Mortgage rates are climbing back up. They’re expected to continue increasing in 2022 as the
works to cool inflation in part by raising the federal funds rate, which can indirectly impact mortgage rates.
However, the Russian invasion of Ukraine has made the Fed’s path forward less certain, says Robert Heck, vice president of mortgage at Morty.
“[Fed Chair] Jerome Powell spoke on March 2 and confirmed a less aggressive outlook than was previously expected, noting that a rate hike of 25 basis points is likely coming at the Fed’s next meeting on March 16, but acknowledging the uncertainty of the current moment,” Heck says .
An increase of 25 basis points to the federal funds rate is equal to a quarter of a percentage, or 0.25%.
What does all this mean for homebuyers? While rates are increasing, that doesn’t mean you should rush into purchasing a home if you aren’t ready to do so. It’s true that rates are higher by pandemic standards, but they’re still relatively low historically and are comparable to prepandemic levels.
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Mortgage rates today
Mortgage refinance rates today
Use our free mortgage calculator to see how today’s interest rates will affect your monthly payments.
Your monthly estimated payment
- payment to 25% higher down payment would save you $8,916.08 on interest charges
- Lowering the interest rate by 1% would save you $51,562.03
- Pay an additional $500 each month would reduce the loan length by 146 months
By clicking on “More details,” you’ll also see how much you’ll pay over the entire length of your mortgage, including how much goes toward the principal vs. interest.
Will mortgage rates go up in 2022?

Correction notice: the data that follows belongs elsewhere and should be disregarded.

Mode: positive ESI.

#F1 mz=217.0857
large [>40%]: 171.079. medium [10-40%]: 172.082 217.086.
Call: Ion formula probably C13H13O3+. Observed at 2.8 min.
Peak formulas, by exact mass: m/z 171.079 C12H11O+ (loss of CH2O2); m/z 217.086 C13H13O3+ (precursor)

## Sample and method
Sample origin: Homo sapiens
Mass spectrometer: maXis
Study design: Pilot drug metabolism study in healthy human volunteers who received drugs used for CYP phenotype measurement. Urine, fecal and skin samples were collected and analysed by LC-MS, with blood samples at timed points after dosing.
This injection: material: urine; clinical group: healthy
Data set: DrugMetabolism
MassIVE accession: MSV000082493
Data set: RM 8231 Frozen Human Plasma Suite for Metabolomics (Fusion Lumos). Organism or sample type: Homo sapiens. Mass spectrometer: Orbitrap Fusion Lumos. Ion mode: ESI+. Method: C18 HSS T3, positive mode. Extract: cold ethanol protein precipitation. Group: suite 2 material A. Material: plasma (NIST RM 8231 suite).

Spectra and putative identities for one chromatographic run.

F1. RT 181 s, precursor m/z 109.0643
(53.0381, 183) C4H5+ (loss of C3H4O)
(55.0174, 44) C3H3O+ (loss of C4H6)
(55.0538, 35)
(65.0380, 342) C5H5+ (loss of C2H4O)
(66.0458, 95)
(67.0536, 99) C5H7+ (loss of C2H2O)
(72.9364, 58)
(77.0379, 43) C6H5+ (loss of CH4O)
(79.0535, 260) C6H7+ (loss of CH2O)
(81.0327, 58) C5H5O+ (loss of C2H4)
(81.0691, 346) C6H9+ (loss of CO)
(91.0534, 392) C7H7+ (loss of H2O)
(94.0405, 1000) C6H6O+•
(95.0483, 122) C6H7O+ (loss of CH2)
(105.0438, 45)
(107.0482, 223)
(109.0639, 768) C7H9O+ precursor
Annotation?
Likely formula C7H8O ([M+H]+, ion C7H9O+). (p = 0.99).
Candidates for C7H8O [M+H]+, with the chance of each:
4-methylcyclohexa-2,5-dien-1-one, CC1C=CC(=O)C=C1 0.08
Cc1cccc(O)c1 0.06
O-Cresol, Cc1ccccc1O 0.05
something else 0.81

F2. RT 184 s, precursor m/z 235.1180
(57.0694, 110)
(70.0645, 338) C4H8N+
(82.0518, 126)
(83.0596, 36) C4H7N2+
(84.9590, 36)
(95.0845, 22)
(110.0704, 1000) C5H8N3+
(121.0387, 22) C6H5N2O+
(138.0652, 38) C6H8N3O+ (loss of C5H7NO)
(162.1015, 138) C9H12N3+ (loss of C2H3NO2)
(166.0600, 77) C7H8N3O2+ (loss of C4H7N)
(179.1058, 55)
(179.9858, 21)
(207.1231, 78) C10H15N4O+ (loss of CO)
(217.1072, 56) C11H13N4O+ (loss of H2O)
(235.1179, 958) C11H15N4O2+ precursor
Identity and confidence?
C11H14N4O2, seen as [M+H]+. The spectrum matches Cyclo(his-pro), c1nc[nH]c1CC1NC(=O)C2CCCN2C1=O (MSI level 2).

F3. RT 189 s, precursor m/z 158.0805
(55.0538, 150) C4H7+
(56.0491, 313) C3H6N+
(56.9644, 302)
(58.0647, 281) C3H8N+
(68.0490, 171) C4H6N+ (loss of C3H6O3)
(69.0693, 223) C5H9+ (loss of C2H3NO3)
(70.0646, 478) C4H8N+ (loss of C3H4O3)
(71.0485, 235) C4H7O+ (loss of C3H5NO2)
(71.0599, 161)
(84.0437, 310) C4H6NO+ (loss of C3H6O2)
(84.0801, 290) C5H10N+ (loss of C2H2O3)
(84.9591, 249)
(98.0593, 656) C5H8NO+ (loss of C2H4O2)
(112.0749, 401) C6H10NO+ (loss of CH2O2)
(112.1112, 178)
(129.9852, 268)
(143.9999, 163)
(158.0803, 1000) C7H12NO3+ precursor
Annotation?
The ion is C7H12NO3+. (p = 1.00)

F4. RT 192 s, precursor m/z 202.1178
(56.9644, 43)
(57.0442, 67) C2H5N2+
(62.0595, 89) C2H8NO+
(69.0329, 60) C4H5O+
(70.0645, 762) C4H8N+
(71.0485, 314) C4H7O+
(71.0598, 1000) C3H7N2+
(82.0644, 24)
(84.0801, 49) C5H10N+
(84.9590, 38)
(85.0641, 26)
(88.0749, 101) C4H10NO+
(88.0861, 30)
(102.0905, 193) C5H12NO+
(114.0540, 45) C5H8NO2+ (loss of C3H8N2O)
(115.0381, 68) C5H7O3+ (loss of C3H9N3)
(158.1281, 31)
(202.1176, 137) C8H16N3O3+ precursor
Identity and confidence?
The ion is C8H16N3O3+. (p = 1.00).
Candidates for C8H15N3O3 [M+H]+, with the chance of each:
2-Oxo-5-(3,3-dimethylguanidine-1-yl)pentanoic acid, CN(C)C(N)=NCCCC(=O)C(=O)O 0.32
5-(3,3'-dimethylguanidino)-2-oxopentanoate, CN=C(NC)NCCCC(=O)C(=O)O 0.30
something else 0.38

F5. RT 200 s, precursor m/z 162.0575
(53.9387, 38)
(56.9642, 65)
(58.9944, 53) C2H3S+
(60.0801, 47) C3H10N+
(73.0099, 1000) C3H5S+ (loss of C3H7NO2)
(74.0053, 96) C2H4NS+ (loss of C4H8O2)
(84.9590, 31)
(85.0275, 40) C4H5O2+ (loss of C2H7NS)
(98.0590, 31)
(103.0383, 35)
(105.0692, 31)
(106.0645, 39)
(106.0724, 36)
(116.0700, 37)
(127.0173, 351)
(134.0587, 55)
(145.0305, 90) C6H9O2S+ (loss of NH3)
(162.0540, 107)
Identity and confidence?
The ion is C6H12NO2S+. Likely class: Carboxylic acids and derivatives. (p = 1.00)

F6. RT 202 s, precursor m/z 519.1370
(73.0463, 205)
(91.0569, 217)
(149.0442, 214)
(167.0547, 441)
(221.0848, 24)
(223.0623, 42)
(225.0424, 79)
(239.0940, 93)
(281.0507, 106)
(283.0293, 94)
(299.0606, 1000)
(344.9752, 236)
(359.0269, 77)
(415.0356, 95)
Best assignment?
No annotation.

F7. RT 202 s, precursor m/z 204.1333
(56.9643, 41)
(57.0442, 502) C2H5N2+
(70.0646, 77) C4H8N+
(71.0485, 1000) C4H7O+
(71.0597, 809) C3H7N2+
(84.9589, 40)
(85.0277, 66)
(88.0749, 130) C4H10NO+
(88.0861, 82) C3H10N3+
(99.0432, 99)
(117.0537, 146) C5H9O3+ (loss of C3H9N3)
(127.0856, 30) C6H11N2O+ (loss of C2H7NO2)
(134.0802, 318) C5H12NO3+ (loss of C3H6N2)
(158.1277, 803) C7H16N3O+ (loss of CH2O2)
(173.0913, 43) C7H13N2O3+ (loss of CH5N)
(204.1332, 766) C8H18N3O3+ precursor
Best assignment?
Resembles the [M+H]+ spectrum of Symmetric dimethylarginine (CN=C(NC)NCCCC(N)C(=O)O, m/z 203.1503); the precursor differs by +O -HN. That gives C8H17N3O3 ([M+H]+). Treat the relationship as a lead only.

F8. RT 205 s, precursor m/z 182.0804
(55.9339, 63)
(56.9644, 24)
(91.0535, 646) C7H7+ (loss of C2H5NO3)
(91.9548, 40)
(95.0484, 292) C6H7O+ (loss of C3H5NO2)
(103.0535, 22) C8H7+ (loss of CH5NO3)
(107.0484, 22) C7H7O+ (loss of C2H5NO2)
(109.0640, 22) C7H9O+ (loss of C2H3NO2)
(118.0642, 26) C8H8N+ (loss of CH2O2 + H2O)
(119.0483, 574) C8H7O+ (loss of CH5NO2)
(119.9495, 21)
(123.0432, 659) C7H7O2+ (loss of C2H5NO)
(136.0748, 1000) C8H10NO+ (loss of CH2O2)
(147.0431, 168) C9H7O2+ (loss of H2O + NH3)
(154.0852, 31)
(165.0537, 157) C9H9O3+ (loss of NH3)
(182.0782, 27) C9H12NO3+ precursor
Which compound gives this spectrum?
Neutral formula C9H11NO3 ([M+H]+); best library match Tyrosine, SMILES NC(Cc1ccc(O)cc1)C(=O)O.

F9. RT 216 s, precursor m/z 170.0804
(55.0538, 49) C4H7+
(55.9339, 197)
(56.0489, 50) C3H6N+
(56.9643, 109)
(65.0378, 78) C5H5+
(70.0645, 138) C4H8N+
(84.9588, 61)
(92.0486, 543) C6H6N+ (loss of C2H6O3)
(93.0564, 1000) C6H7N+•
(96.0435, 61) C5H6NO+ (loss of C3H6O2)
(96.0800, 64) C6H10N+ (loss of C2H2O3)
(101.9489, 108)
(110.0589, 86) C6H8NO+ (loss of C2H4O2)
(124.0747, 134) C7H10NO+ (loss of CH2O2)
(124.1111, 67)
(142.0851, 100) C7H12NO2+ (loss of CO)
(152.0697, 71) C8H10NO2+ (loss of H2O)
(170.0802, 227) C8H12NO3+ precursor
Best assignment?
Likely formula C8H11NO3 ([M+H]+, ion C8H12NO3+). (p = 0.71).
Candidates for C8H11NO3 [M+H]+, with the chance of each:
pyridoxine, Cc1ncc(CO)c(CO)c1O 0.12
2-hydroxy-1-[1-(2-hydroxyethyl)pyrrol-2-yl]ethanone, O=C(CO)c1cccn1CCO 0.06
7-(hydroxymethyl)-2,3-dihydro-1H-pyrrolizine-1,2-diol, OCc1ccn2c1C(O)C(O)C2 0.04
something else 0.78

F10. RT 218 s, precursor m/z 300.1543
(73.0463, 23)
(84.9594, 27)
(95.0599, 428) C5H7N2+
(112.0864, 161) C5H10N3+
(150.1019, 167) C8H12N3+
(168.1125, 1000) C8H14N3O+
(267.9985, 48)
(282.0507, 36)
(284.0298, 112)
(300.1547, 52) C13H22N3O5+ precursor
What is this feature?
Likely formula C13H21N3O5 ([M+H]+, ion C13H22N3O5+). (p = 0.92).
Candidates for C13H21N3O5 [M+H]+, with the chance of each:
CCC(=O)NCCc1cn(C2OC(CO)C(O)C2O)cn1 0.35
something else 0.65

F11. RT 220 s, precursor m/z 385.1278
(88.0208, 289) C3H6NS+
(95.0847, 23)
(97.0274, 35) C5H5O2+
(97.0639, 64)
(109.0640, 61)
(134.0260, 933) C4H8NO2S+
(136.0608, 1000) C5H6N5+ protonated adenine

To help the US economy during the COVID-19 pandemic, the Federal Reserve was aggressively buying assets, including mortgage-backed securities. This helped keep mortgage rates at historic lows.
However, the Fed has since begun tapering its asset purchases and is expected to increase the federal funds rate several times in 2022.
Average mortgage rates have ticked up recently, and the Fed’s announcements indicate that mortgage rates will probably continue to gradually increase in 2022. You may want to lock in a rate now instead of risk a higher rate later, but don’t rush to buy a home if you aren’t ready.
What is a fixed-rate mortgage vs. adjustable-rate mortgage?
Historically, adjustable mortgage rates tend to be lower than 30-year fixed rates. When mortgage rates go up, ARMs can start to look like the better deal — but it depends on your situation.
Fixed-rate mortgages lock in your rate for the entire life of your loan. Adjustable-rate mortgages lock in your rate for the first few years, then your rate goes up or down periodically.
Because adjustable rates start low, they are worthwhile options if you plan on selling your home before the interest rate changes. For instance, if you get a 7/1 ARM and want to move before seven years, you won’t risk paying a higher rate later.
But if you want to buy a forever home, a fixed rate could still be a better fit. Fixed rates are still relatively low, and you won’t chance your rate increasing in a few years.